There is no avoiding the time you will spend down on this floor as you install it, so we've included knee pads, and let me tell you, they help. Even if you're tough and all that, use them anyway, just to eliminate the distraction and allow you to focus on what you're doing. Likewise with the safety glasses and the mask. You don't need sawdust in your eyes, and when your floor is finished, and all furniture is in place, you'll want to sit down, relax, and enjoy your new room, not spend the rest of the night coughing. They're right there, available and easy. Use them, especially when cutting.          

Installation Specific Tools

You will also find in the bucket a rubber mallet, and, packed together, our long available "Installation Kit," comprised of a tapping block, a pull bar and a bunch of spacers. Each has its use in the installation process. Spacers are first.

[caption id="attachment_1447" align="alignleft" width="800" caption="When you install a floating floor, you need to leave a little space between the edge of the floor and your wall. This is called the Expansion Gap, and it's there to allow the floor to expand and contract without running into the wall. These adjustable spacers get propped up against the wall, and then the flooring is installed against them, leaving just the right amount of gapping. When you're done they come right up, and then your trims will hide the gaps."]When you install a floating floor, you need to leave a little space between the edge of the floor and your wall.  This is called the Expansion Gap, and it's there to allow the floor to expand and contract without running into the wall.  These adjustable spacers get propped up against the wall, and then the flooring is installed against them, leaving just the right amount of gapping.  When you're done they come right up, and then your trims will hide the gaps.[/caption]

[caption id="attachment_1467" align="aligncenter" width="800" caption="Brian demonstrates spacers about 1:05 into this video. Click here to see it."]Brian demonstrates spacers about 1:05 into this video[/caption]

[caption id="attachment_1451" align="alignleft" width="800" caption="As you click your planks together, they should become perfectly snug as they lock and lay flat. If they don't, and you're inclined to tap them together, the Tapping Block will become your good friend. It rests against the side of the board, spreading out the force as you tap it on the other side with your rubber mallet. This allows you to move your floor pieces together without damaging the locking mechanisms. You should put the weight of your body on the pieces you already have in place, so that they do not move, but only the new piece moves in snug with the existing floor. "]As you click your planks together, they should become perfectly snug as they lock and lay flat.  If they don't, and you're inclined to tap them together, the Tapping Block will become your good friend.  It rests against the side of the board, spreading out the force as you tap it on the other side with your rubber mallet.  This allows you to move your floor pieces together without damaging the locking mechanisms.  You should put the weight of your body on the pieces you already have in place, so that they do not move, but only the new piece moves in snug with the existing floor.  [/caption]   [caption id="attachment_1453" align="alignleft" width="800" caption="The Pull Bar comes into play when you need to 'tap' something, but a tapping block, let alone the mallet, will not reach the edge necessary to tap. It hangs over the opposite side of the plank you need to pull toward you, and you hit the part of the bar that sticks up, still essentially tapping the new piece toward, or into, the already placed flooring."]The Pull Bar comes into play when you need to 'tap' something, but a tapping block, let along the mallet, will not reach the edge necessary to tap.  It hangs over the opposite side, and you hit the part that sticks up, still essentially tapping the new piece toward you, into the already placed flooring.[/caption]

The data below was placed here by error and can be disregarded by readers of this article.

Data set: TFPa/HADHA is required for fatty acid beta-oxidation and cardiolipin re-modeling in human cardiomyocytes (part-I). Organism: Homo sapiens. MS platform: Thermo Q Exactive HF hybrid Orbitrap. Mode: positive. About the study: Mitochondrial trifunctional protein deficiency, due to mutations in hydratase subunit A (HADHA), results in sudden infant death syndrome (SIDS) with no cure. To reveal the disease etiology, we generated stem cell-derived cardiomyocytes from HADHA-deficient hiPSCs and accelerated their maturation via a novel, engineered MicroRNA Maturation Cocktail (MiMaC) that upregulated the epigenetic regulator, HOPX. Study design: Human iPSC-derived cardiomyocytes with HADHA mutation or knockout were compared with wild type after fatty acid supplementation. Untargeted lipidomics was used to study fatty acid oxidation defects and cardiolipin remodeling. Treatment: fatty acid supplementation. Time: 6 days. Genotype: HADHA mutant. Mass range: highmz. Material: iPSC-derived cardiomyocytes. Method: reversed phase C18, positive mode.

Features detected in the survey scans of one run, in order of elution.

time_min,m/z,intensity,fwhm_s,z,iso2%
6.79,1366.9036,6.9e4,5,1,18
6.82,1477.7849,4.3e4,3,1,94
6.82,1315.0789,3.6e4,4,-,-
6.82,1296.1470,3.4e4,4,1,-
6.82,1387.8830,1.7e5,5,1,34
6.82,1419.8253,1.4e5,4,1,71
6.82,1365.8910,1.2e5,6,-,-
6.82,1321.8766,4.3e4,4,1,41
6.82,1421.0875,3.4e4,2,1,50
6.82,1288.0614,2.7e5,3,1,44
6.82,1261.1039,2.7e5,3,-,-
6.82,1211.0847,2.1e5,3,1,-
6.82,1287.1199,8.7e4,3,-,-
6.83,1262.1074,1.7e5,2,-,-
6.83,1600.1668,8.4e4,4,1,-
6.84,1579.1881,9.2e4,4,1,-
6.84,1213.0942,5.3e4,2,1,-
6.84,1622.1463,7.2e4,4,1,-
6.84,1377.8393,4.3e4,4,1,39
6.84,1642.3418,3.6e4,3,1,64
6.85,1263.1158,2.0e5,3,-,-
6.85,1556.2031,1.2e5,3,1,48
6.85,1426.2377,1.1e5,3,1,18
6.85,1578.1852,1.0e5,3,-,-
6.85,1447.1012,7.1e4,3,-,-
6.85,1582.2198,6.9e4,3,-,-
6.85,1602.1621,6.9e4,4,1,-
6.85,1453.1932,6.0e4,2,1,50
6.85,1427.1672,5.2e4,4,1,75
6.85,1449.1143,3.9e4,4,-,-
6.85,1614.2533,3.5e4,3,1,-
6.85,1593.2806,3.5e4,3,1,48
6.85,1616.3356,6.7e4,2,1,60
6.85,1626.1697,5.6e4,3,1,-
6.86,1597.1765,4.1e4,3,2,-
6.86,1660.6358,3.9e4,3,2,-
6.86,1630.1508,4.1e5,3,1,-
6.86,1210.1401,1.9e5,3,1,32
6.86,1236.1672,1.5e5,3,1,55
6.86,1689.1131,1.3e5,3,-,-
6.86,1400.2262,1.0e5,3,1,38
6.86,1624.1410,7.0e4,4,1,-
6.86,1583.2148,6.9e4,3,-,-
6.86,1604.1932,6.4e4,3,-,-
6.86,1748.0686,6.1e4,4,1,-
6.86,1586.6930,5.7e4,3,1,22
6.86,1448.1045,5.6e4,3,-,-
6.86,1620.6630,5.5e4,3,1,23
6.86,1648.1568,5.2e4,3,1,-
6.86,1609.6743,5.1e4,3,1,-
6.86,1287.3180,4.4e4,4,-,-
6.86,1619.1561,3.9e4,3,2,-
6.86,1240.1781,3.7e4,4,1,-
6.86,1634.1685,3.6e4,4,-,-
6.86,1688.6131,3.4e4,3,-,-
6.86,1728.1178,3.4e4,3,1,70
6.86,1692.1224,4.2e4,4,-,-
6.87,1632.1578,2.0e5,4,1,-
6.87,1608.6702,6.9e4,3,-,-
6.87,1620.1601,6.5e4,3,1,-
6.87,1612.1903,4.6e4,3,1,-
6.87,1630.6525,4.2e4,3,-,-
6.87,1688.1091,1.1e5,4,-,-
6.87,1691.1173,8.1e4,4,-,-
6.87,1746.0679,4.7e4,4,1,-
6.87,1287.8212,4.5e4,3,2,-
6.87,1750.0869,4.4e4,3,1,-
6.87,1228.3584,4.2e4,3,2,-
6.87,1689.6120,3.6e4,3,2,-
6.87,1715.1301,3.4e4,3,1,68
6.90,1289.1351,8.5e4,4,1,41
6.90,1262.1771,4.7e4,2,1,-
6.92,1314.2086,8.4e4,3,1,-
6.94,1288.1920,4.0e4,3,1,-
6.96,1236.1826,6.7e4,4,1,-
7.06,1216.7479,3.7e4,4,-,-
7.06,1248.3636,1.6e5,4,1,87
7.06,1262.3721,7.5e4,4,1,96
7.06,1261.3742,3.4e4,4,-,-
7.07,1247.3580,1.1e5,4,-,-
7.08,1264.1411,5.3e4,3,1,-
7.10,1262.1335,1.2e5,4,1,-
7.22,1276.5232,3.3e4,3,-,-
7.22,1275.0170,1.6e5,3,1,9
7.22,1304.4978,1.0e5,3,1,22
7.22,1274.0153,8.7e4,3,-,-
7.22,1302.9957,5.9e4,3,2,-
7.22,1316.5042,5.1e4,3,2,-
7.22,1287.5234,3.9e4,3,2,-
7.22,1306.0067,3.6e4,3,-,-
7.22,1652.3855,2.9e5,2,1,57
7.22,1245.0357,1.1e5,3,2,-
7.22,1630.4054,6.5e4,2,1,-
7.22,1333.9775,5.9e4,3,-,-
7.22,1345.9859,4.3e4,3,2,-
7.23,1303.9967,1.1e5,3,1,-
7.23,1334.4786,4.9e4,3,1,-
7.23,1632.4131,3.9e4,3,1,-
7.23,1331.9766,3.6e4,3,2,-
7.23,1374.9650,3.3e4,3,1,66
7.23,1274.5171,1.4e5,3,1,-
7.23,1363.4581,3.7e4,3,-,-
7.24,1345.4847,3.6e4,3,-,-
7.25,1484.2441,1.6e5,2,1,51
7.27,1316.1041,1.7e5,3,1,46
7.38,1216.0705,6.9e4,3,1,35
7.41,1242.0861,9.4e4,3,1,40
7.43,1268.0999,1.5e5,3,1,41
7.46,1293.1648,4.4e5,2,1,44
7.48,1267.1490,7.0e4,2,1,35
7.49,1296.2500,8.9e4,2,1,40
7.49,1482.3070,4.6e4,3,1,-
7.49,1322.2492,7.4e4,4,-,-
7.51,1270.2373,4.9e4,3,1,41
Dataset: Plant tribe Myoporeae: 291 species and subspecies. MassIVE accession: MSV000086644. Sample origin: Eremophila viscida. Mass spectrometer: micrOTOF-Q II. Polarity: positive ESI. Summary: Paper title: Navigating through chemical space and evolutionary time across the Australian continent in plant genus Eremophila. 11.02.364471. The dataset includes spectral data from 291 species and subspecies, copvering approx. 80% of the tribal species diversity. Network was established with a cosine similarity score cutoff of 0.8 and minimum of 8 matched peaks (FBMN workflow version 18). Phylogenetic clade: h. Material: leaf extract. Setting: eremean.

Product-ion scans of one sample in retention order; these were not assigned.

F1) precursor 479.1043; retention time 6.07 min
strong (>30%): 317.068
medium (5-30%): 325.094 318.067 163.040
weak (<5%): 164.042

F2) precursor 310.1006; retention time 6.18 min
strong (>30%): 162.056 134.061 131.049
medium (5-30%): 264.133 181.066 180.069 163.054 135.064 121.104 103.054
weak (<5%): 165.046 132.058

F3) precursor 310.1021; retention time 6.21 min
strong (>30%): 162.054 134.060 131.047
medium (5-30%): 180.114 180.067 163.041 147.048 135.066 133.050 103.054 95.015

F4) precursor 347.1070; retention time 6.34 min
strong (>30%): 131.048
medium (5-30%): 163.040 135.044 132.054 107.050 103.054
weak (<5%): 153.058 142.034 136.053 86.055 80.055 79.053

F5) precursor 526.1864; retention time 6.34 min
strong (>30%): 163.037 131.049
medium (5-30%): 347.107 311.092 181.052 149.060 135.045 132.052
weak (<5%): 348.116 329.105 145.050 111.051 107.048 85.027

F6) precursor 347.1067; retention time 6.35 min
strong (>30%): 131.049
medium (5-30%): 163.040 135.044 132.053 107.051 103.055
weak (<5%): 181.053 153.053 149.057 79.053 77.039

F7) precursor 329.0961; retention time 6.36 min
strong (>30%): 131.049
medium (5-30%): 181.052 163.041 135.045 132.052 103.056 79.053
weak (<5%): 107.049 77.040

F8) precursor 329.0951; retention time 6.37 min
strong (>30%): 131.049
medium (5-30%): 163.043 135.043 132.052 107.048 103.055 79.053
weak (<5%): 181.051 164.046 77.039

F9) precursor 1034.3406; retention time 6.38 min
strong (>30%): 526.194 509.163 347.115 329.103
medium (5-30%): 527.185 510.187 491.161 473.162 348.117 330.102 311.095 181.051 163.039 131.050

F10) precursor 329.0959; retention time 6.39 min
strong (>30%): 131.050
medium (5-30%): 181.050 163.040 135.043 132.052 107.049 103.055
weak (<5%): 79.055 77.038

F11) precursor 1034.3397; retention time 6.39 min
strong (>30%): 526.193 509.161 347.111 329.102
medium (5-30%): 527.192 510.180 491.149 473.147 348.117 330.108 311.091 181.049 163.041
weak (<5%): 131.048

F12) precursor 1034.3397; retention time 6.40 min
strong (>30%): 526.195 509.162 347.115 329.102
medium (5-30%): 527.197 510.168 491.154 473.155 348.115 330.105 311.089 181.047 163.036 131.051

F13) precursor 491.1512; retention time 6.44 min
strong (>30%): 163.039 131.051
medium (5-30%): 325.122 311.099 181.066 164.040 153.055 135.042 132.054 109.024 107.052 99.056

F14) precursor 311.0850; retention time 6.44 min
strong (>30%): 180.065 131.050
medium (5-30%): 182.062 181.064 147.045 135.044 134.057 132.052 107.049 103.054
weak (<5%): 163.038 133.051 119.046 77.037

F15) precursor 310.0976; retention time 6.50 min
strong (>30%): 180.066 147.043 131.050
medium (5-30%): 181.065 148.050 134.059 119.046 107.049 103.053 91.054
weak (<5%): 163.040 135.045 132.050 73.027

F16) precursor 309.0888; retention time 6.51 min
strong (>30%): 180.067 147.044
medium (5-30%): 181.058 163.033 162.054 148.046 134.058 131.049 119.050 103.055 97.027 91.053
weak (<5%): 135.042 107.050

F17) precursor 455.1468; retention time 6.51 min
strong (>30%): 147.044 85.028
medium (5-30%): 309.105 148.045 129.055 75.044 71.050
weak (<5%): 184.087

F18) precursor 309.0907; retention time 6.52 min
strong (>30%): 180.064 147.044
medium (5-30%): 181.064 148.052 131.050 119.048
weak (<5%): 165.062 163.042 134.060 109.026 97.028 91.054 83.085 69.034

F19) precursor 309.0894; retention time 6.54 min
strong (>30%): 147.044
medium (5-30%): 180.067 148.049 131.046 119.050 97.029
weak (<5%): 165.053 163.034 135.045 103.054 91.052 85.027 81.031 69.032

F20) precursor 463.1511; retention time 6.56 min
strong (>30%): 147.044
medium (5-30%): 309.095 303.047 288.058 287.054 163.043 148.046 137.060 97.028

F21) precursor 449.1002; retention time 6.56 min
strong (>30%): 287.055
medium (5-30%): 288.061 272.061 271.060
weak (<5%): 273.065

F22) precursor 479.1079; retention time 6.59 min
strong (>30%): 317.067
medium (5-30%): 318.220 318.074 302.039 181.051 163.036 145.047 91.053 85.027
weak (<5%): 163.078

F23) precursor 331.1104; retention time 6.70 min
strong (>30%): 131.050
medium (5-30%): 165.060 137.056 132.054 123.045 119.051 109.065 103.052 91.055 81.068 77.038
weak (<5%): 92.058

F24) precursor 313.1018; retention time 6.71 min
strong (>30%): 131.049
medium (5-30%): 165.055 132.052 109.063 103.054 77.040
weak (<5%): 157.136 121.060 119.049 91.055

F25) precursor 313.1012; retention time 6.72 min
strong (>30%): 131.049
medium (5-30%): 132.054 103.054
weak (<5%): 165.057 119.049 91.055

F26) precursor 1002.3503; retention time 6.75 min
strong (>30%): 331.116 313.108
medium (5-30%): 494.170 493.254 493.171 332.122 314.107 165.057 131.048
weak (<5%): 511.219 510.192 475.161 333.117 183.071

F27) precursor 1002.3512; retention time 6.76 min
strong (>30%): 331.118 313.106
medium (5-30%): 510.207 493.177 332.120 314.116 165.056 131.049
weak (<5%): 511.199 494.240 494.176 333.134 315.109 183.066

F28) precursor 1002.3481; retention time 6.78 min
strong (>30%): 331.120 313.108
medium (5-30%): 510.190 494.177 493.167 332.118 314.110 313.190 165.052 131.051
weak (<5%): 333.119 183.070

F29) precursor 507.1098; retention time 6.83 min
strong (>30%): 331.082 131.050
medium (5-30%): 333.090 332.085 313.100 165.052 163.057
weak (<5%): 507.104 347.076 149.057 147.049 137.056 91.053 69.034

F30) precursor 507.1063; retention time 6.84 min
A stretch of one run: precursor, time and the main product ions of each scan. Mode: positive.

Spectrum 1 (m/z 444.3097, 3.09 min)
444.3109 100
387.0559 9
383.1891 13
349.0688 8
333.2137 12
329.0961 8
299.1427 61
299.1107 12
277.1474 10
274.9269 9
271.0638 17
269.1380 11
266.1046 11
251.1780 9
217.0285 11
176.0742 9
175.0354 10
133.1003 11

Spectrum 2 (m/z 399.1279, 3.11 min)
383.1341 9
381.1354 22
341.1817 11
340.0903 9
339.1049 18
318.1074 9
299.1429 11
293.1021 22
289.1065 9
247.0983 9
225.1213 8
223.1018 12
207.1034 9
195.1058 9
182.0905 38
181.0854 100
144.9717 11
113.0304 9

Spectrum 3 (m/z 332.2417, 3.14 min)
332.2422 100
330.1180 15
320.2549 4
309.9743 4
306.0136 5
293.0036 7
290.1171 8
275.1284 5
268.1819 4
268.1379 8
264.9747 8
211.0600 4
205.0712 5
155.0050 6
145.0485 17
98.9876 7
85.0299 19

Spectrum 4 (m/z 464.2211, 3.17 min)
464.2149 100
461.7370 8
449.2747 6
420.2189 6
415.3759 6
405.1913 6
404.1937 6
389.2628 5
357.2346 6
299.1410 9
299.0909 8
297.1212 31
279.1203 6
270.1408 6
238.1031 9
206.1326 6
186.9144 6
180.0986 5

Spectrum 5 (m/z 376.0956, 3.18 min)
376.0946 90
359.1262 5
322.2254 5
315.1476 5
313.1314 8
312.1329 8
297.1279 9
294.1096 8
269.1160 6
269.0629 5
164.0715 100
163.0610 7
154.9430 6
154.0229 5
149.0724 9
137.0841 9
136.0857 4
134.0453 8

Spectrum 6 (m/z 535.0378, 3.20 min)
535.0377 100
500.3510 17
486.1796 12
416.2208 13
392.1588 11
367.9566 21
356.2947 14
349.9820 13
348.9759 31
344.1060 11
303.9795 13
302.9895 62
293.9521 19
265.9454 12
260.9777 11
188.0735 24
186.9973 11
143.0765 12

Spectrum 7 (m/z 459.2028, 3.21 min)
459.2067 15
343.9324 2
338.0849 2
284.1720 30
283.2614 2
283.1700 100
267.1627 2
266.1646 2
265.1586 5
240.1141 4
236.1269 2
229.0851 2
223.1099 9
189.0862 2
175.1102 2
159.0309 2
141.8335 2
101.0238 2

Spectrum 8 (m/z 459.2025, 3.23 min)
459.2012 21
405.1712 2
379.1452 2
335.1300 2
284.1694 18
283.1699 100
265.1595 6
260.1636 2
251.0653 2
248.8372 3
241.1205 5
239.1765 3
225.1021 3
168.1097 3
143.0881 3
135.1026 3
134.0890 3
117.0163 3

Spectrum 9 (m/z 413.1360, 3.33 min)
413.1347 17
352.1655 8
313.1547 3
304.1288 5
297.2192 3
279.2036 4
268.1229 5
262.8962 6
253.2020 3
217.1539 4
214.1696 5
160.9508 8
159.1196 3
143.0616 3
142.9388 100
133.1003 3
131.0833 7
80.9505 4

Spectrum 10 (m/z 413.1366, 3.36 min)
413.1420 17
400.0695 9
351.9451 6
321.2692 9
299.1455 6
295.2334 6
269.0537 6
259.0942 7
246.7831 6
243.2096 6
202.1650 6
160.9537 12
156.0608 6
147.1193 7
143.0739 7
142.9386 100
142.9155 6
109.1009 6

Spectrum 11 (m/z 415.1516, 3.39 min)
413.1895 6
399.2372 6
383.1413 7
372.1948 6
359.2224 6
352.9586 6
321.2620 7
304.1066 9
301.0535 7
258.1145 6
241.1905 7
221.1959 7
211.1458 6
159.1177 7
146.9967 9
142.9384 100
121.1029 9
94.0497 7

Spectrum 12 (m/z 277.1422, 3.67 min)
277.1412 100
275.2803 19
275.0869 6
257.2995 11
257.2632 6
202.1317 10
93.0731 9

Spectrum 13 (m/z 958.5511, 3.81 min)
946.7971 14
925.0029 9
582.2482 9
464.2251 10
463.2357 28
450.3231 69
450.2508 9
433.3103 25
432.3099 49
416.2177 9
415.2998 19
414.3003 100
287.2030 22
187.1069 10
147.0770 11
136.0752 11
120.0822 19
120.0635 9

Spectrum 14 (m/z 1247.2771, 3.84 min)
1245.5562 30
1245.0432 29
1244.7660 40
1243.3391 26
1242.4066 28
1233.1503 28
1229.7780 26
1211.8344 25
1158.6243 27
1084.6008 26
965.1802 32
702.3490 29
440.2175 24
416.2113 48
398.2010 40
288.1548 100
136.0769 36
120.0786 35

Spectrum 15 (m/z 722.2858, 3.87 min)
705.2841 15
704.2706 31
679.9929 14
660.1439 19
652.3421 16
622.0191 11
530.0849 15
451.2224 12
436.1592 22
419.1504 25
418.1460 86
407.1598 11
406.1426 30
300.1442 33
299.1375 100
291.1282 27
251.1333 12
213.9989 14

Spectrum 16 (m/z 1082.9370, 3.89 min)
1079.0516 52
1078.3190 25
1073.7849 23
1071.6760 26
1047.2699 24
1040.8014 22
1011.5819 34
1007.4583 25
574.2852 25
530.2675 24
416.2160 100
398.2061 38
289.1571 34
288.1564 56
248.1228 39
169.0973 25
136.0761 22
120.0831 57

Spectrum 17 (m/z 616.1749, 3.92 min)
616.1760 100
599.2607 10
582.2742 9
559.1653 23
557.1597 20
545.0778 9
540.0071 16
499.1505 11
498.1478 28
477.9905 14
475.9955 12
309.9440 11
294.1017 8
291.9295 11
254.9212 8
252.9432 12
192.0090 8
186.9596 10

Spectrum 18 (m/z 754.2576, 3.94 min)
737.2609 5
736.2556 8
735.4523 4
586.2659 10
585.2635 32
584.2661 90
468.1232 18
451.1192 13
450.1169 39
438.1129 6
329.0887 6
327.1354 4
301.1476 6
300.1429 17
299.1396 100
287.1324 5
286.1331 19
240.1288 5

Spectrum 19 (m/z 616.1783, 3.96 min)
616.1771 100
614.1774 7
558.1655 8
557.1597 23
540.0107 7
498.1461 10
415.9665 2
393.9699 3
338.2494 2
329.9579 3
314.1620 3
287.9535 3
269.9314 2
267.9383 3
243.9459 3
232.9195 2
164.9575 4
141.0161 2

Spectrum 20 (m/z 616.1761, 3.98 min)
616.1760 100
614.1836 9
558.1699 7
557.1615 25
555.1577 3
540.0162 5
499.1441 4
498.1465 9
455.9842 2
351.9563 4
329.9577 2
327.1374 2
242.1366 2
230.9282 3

- - - - David is a Writer at Floors To Your Home (.com), as well as the PPC Manager, a Marketing Strategy Team member, a Researcher, Videographer, Social Strategist, Photographer and all around Resource Jitō. In my spare time I shoot and edit video, explore film history, mix music (as in 'play with Beatles multi-tracks') and write non-fiction for my friends. Connect with me on W. David Lichty's Google+